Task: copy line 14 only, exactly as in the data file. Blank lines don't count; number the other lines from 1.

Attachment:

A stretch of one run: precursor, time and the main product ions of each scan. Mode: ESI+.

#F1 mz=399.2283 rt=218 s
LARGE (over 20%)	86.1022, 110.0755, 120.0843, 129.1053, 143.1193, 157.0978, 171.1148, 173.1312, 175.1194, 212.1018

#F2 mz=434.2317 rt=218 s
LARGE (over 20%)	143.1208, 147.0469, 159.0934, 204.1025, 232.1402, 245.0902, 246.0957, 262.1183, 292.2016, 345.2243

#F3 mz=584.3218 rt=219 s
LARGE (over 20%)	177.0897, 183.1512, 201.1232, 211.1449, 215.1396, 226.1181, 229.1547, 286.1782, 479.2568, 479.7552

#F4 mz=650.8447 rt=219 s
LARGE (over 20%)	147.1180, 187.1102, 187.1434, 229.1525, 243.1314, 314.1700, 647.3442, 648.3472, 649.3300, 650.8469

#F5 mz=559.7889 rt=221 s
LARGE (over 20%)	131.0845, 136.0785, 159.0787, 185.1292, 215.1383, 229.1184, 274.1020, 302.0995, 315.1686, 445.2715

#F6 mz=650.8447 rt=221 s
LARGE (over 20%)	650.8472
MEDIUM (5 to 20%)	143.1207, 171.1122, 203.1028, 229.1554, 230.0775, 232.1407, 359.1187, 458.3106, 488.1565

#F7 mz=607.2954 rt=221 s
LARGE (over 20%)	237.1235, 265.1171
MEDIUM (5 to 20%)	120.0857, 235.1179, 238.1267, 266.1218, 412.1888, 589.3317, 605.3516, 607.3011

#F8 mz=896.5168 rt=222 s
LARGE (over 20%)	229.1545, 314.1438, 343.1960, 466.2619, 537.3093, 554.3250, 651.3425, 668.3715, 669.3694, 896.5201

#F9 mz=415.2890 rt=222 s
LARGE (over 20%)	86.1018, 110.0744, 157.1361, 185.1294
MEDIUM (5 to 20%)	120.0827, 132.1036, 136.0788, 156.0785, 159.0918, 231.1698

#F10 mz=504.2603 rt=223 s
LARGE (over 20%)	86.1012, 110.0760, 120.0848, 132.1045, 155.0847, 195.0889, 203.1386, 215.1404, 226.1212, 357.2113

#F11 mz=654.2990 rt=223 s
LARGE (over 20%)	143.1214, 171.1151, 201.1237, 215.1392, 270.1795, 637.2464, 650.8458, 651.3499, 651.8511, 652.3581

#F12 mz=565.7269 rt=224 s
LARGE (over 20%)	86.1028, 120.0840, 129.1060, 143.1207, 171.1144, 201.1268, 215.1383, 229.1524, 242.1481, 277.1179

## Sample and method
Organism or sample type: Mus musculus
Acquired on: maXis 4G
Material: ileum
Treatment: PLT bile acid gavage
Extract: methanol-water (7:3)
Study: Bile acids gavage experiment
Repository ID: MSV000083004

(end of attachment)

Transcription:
MEDIUM (5 to 20%)	143.1207, 171.1122, 203.1028, 229.1554, 230.0775, 232.1407, 359.1187, 458.3106, 488.1565